“Put your hands up if you’ve never rocked out to a cello before,” The Happy Fits lead vocalist Calvin Langman asked at last week’s XOXO Tour concert while opening for The Maine at Union Transfer. With my hands in the air, I decided I’d become a cello convert. After their 2016 EP intended only for friends and family blew up on Spotify, Langman, along with guitarist Ross Monteith and drummer Luke Davis, decided to “try and make it work.” They dedicated themselves to producing songs dominated by cello, a secret weapon that is “all power chords,” making it ideal for rock music, Langman says. 

The Happy Fits finished recording their second album, What Could Be Better, in early March 2020, and they got on the road to begin touring the same day they finished recording. Five days later on March 13, the country shut down along with their dreams of having a “really electric live album,” as Langman puts it. Finally back in person, the concert featured the band at their best, making music designed to be performed live and connecting with fans in a way distinct to them. While singing about heartbreak and paralyzing uncertainty, The Happy Fits manage to put on a show that exudes hope, showing that optimism and realism are not mutually exclusive. 

Langman grew up with the “archetype of a rockstar” who “drives Lamborghinis and date models,” but that's not how he wants The Happy Fits to be seen. Rather, the trio wants fans to relate to them as people who “fill out paperwork and stuff.” There is nothing “untouchable” about them, says Davis, and their music is an effort to reflect this. Their single “Changes” from their forthcoming album deals with the struggle to hold onto a sense of youthful emancipation and enthusiasm. “The more you learn how to live, the harder it is to keep that light aflame,” says Langman. But despite taxes, heartbreak, and the pressures of conformity, Langman completely switched trajectories, took the instrument he had been classically trained in since childhood, and pursued a career making the indie–rock music he loves. Something about watching him prance across the stage with his cello talking with the audience about loving someone who doesn’t love you back makes it seem like it’s all going to be okay.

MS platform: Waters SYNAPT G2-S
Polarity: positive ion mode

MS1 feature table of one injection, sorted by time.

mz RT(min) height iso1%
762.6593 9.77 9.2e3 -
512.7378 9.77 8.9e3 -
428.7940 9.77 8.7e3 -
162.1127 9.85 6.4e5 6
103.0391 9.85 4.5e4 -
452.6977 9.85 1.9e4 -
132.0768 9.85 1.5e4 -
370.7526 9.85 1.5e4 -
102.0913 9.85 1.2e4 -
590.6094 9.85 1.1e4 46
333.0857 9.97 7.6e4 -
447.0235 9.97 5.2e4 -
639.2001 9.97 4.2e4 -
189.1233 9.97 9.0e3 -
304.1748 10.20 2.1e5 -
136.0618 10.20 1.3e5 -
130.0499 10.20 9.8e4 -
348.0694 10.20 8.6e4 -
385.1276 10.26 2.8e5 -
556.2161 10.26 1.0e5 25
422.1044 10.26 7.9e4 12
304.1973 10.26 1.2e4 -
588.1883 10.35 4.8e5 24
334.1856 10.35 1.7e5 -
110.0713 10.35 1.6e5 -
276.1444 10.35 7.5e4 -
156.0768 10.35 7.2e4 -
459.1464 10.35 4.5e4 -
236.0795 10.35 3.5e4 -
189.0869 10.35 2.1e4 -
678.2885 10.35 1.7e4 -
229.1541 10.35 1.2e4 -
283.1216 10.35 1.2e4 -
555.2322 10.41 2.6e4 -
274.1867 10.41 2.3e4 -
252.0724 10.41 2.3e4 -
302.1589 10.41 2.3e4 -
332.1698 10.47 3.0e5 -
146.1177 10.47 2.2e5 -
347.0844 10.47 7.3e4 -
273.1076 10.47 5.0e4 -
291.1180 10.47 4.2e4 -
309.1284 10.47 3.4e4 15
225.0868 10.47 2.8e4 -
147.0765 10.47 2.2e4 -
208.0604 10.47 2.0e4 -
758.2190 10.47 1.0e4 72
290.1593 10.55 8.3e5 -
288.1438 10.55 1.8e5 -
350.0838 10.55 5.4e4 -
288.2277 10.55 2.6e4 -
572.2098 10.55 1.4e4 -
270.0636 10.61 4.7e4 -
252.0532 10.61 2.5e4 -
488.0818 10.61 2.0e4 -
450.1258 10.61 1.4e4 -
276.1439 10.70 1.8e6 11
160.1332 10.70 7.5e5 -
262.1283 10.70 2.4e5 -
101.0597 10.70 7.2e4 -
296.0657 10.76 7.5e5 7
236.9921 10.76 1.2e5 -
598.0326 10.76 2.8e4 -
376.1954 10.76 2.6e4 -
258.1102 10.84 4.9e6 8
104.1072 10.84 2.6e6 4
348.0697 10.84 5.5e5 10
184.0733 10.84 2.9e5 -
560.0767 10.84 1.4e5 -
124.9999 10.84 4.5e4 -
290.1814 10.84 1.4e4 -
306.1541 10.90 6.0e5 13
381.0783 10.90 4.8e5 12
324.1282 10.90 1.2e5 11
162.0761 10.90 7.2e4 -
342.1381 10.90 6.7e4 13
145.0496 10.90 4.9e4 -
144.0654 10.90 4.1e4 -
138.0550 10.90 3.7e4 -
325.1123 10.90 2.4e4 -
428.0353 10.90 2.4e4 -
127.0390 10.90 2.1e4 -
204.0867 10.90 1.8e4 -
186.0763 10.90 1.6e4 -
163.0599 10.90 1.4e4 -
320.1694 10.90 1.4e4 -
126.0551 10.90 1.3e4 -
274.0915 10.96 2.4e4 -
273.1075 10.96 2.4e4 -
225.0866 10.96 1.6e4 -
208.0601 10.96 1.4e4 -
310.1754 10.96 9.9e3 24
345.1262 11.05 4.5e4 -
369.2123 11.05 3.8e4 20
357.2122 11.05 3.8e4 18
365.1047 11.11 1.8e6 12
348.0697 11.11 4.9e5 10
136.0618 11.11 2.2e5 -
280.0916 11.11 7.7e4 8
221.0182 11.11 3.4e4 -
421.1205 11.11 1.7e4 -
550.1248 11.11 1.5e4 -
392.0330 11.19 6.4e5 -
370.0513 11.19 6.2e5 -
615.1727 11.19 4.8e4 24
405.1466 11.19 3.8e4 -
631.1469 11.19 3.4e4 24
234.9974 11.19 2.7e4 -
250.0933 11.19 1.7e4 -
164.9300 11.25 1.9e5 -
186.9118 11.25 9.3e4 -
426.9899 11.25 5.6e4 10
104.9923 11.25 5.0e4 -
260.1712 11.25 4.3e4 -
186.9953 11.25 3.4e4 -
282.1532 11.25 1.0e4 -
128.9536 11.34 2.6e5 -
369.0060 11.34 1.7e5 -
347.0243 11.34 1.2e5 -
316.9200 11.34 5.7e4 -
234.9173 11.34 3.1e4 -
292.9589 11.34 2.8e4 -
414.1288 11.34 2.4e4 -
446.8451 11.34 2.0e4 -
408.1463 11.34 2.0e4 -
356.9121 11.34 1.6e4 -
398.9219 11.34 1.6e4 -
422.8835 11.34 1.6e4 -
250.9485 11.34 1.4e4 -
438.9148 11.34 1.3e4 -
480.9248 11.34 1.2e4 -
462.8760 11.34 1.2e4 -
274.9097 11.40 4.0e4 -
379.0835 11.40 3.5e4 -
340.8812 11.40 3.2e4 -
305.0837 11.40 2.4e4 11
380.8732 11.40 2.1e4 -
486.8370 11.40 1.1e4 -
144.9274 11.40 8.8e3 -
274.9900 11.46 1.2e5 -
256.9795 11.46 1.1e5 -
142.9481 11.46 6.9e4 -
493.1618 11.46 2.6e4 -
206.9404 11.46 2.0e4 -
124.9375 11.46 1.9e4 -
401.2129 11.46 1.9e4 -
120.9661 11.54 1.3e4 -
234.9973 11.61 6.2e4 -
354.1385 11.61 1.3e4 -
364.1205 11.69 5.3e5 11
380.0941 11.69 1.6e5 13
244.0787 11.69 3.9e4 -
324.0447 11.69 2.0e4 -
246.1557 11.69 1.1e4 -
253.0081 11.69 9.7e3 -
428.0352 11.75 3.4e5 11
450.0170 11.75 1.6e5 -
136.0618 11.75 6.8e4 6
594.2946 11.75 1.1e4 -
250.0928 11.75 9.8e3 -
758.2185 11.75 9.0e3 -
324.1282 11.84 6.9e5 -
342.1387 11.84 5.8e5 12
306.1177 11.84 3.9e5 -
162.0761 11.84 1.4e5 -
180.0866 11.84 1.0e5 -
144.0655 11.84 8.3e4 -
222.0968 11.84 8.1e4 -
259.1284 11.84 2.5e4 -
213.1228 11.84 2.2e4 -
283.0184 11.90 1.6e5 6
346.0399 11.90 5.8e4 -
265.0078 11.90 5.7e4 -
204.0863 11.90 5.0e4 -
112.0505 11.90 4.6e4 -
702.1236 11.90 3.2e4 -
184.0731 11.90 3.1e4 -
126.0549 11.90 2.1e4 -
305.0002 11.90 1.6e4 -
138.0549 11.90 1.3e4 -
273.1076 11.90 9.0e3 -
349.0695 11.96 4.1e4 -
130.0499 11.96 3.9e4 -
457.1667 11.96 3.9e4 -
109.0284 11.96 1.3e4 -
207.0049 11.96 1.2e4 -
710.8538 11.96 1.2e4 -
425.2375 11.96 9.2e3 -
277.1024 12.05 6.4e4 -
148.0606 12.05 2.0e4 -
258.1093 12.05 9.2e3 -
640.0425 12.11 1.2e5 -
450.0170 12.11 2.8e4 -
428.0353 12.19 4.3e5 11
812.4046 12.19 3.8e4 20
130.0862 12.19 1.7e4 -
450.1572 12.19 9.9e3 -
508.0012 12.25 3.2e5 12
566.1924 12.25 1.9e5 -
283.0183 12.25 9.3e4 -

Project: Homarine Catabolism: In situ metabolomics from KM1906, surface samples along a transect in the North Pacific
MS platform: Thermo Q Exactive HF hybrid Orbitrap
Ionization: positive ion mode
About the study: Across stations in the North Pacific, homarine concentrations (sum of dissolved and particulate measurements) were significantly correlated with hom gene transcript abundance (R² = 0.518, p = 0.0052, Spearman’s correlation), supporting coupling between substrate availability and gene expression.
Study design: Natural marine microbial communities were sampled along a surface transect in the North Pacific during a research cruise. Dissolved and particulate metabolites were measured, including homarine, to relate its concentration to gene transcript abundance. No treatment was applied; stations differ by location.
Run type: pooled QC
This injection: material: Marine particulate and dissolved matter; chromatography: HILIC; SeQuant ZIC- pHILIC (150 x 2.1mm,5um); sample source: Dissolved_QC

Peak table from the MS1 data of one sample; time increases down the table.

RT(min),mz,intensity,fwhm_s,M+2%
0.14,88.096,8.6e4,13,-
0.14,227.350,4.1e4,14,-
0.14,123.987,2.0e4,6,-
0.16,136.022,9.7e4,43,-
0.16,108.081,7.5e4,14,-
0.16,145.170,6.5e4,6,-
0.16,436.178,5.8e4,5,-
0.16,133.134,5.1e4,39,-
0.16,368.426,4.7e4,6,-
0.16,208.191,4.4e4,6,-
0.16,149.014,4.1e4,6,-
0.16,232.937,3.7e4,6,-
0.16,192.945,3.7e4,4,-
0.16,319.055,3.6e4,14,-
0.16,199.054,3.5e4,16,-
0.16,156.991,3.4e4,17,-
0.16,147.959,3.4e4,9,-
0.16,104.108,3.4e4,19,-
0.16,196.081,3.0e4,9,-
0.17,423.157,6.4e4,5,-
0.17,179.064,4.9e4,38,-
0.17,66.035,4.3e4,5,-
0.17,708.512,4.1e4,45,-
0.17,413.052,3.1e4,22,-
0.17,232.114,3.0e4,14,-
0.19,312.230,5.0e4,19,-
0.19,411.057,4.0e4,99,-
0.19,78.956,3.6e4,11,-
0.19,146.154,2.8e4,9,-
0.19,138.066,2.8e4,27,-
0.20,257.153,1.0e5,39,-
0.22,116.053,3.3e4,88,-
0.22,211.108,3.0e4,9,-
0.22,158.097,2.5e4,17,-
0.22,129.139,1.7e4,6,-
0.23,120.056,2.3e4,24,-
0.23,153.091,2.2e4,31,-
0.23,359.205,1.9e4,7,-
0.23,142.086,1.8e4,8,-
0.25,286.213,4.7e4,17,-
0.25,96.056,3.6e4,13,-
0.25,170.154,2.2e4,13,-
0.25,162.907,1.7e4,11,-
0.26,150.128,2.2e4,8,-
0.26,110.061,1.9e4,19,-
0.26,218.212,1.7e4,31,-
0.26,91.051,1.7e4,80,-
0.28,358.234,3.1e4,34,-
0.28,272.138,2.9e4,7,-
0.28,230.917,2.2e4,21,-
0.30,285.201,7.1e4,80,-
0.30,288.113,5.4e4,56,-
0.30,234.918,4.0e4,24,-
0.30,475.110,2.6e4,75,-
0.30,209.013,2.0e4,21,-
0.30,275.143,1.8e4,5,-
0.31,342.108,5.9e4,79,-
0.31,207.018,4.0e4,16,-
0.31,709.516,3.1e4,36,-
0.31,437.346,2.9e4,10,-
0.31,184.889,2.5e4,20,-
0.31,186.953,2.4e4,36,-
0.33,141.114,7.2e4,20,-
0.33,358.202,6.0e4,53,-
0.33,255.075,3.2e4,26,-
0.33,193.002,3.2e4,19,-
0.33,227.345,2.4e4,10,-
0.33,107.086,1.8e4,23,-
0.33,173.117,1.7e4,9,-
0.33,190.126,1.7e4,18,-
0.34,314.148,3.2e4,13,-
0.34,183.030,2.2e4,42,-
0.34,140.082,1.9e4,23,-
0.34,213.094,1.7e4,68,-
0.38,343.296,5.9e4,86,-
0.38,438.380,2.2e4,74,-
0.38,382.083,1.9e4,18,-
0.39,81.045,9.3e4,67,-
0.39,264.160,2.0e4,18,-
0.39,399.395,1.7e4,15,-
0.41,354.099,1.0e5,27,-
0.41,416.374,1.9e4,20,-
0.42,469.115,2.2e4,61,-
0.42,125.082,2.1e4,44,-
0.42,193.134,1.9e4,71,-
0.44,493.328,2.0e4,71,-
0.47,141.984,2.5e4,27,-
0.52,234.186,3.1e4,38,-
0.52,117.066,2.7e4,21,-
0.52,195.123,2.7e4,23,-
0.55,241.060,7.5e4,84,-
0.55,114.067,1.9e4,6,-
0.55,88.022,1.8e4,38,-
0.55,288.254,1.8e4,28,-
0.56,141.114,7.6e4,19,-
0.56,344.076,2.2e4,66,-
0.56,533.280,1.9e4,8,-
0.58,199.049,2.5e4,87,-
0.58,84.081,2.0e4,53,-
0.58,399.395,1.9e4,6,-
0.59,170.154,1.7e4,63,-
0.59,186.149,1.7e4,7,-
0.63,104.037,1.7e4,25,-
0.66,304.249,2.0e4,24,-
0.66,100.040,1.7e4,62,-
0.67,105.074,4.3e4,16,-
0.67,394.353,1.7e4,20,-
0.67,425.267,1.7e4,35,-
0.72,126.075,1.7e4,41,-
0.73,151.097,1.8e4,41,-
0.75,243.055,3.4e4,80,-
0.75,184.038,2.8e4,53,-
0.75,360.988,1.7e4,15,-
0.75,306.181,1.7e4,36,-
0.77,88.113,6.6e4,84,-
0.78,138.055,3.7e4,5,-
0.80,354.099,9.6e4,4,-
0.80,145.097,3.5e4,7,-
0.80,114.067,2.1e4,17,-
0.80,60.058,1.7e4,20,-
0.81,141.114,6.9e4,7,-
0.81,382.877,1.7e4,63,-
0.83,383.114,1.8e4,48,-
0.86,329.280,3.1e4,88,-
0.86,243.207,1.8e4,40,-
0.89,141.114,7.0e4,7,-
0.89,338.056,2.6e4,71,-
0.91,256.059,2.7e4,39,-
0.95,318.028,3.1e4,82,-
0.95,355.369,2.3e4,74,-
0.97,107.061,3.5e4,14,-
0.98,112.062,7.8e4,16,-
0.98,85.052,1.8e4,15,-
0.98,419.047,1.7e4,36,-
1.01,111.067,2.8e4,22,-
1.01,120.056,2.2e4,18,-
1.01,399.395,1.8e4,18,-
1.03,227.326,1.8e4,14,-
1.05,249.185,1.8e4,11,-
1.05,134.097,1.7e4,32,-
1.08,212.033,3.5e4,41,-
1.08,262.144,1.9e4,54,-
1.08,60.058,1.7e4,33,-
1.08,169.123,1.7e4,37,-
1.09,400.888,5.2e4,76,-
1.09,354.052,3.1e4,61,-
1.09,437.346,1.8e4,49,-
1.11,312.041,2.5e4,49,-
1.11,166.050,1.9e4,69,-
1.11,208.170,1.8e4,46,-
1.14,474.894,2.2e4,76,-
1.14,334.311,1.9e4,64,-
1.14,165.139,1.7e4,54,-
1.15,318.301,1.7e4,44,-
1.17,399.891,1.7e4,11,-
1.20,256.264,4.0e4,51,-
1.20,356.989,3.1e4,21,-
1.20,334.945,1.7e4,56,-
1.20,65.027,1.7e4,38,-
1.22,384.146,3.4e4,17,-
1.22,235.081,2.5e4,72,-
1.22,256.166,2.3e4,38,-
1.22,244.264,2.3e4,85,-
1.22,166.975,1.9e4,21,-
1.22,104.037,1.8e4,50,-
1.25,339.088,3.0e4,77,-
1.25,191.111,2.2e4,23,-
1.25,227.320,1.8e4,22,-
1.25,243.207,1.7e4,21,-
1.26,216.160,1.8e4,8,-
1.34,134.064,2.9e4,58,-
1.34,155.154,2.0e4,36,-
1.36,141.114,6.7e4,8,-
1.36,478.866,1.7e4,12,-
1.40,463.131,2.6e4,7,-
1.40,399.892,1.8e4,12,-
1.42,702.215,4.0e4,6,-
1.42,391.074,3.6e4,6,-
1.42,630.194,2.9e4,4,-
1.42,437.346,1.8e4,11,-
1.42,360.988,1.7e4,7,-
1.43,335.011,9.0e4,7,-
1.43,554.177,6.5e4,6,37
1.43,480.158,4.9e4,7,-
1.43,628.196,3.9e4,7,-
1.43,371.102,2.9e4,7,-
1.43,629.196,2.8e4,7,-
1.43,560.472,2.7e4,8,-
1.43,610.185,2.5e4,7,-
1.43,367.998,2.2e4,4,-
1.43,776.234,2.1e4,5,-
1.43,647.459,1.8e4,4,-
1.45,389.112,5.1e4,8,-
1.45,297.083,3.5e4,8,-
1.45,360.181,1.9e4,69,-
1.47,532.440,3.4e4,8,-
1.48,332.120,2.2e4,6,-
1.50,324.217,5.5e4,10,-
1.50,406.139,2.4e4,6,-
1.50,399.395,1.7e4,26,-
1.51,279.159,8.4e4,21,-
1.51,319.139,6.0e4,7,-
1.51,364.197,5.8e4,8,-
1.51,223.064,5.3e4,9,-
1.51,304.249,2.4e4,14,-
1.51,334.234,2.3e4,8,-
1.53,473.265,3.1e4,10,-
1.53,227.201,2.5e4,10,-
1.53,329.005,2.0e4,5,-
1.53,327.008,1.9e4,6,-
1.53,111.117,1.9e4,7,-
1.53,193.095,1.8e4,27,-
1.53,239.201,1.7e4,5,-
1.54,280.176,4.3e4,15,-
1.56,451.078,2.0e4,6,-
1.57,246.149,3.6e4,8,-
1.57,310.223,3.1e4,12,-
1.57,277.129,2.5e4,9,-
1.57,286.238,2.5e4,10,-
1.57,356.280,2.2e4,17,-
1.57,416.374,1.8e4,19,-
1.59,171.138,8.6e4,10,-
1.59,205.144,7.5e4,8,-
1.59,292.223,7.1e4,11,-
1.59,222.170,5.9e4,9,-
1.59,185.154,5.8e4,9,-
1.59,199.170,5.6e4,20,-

The Happy Fits' music and media presence are part of an effort to combat a concept that Davis introduced to me as toxic positivity. Describing people as “bundles of emotions,” Langman believes that in trying to be positive all the time, “you start to degrade really fast” and can never be truly in touch with yourself. Through their music, The Happy Fits confront head–on the difficult topics that often occupy or even consume the parts of our minds we typically keep to ourselves, but with an electric beat that makes you want to get on your feet and dance in spite of yourself. This isn't a contradiction—we should be able to celebrate reality, even if it's far from perfect. 

The band embodies this ideology by only inviting genuine moments of positivity during the show and unintentionally during our conversation. Their energy is infectious, demanding that everyone jump up and down for their lightning–fast cello epic and making sure to shout out each and every member of their team at the end of the show. The self–proclaimed Jersey boys engage directly with the Philly audience during the show, talking about being secret Eagles fans and playing at previous Philly venues. The transcript from my interview with them reads more like a conversation with me and one other person, as the three of them are so in sync that they finish each other's thoughts. They celebrate one another—Monteith calls Langman the band’s “energizer bunny” and tells me I should meet their guitar tech, who is truly happy all the time. 

As the community the band has built grows, Monteith tells me they have several new singles to release and plan to be touring again in the fall with their new album. Over the summer, they’ll be working on more music videos and promo for the album. But mostly when I ask them about the future, they don’t look too far ahead. They are motivated by small, genuine moments of joy, like sleeping on a day off, playing pickleball, and doing more livestreams to engage directly with fans, especially those from other countries. For now, they’ll continue to make music to make you think, but more importantly to make you dance. There’s nothing like a cello to lift the spirits.